And by all means, as you genuinely listen to others, particularly your fellow conservatives, continue to mock the left for its absurdities. Liberals deserve every moment of ridicule they get for their hapless policies that encourage dependency rather than progress – just as they’ve earned criticism for using the realities of what marginalized groups face as means to shut down debate and avoid political accountability. Remember though, that the left wants nothing more than for conservatives to deal with their behavior by being reactionary to the point of alienating everyone who isn’t, as they like to say, “old, rich, white, and male.” Don’t let liberals’ abuse of identity politics allow you as a conservative to fulfill their prophecy and drive those of us who don’t fit that bill out of the movement. Because the reality is, we often feel unwanted. Help to change that by opening your mind, listening to others, and creating a welcoming space for people who, in many ways are fundamentally unlike you. Absent those prerequisites, the left will win.

The Lost Ethic of Social Conservatism

Friday, May 20th, 2011

(Published at The Daily Caller, but edited heavily. This is the original.)

I’m an advocate of separating church and state, not because I necessarily worry the latter might suppress the former – but to protect the integrity of the church and related institutions in the face of federal encroachment. Unfortunately however, the buzz phrase “separation of church and state” has degenerated into a leftist talking point. This is in large part thanks to groups like the ACLU, and various SCOTUS decisions – especially Everson v. Board of Education, which mandated a ‘wall of separation’ between all church and government relations (despite prior, state level involvement), policed by the federal government.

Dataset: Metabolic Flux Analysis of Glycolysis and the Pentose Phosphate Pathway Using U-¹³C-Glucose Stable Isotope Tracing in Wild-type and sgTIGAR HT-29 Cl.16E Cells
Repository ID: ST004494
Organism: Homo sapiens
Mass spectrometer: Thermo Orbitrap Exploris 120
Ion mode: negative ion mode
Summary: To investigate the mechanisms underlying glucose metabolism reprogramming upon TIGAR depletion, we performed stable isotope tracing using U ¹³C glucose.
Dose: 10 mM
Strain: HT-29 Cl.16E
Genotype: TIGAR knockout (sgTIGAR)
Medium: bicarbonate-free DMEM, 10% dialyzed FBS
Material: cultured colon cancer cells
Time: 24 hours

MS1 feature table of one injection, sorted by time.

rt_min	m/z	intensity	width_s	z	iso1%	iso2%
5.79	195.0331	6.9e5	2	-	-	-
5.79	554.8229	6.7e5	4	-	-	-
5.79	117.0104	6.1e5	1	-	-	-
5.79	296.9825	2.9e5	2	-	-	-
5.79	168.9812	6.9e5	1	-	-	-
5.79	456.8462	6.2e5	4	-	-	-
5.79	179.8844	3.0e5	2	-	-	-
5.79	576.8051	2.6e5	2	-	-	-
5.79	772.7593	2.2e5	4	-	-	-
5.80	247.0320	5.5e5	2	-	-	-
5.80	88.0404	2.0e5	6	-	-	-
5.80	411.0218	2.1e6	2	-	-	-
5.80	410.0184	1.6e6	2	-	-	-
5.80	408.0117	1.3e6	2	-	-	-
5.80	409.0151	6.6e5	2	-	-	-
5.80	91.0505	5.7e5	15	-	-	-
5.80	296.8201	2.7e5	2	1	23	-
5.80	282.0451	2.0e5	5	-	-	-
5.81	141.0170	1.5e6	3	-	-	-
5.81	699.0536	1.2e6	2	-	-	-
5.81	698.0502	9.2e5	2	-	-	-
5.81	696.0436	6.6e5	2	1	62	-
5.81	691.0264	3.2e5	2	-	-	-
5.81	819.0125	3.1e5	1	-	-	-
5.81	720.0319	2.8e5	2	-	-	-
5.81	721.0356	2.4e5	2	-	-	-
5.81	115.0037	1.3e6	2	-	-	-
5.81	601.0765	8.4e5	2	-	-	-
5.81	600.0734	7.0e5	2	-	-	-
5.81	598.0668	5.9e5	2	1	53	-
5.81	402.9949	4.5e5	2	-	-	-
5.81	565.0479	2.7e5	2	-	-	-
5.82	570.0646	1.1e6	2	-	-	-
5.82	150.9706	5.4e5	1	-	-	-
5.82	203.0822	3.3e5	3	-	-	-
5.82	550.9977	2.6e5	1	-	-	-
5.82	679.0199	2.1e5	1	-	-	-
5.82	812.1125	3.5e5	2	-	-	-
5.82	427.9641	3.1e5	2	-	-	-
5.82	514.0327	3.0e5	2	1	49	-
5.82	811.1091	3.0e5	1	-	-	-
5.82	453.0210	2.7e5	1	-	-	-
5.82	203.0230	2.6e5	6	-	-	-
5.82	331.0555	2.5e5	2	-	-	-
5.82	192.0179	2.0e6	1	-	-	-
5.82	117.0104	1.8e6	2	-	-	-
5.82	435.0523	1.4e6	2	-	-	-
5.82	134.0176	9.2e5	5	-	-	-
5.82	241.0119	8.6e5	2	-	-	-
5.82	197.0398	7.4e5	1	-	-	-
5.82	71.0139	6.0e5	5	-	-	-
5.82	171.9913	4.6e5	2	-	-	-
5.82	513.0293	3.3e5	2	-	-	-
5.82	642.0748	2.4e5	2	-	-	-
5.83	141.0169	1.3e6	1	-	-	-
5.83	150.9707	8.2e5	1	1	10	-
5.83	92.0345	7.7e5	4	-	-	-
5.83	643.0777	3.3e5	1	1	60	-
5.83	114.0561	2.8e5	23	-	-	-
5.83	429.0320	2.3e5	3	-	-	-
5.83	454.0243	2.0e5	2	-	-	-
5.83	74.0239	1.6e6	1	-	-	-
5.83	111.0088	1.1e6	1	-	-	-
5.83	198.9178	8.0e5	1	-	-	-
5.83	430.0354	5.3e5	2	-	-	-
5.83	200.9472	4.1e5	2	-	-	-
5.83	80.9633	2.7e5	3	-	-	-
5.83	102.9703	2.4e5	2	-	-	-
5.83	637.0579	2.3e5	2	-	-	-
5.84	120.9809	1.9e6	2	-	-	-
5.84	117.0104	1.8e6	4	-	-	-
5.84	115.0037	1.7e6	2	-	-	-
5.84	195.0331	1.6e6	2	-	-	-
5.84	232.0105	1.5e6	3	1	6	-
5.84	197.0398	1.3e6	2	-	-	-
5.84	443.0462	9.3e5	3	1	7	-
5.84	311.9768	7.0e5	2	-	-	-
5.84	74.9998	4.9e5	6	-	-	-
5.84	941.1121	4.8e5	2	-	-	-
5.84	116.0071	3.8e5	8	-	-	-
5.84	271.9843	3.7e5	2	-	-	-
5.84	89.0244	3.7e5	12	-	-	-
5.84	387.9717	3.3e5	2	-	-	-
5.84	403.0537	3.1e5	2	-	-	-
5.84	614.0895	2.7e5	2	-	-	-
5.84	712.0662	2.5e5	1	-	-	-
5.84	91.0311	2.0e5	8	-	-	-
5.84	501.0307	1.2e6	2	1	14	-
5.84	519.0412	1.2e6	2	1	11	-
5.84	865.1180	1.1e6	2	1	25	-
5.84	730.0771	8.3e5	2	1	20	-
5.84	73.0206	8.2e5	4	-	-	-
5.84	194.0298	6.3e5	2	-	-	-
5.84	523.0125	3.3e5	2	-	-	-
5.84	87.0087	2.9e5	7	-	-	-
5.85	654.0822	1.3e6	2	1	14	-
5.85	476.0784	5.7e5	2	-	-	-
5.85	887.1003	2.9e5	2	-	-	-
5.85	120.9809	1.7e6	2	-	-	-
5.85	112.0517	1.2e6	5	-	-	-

As a result of this shift in perception toward centralization, in a self-defeating manner, contemporary social conservatives have responded by playing the opposite game. If the left is for fully separating church and state in a top down sense, then we must be for entirely conflating the two in that regard! For example, the Bush campaign’s “compassionate conservatism” that advocated policy initiatives in support of traditional families drew voters in 2000. This centralized method of dealing with social issues was apparently acceptable, no matter how much it sabotaged the ultimate goal and bastardized conservative philosophy.

Conservatives always lose when we allow the left to define the parameters of political discourse; yet we consistently permit this; often in lieu of crafting our own narratives. This has been an ongoing theme for some time, and has led to the fact that compromise always means finding a way to let the left make government a little bigger, because, well, at least it will be a bit smaller that way than if they got all of what they wanted! Alas, the left gets there incrementally as the right tacitly endorses the same methods that drive us toward inevitable implosion.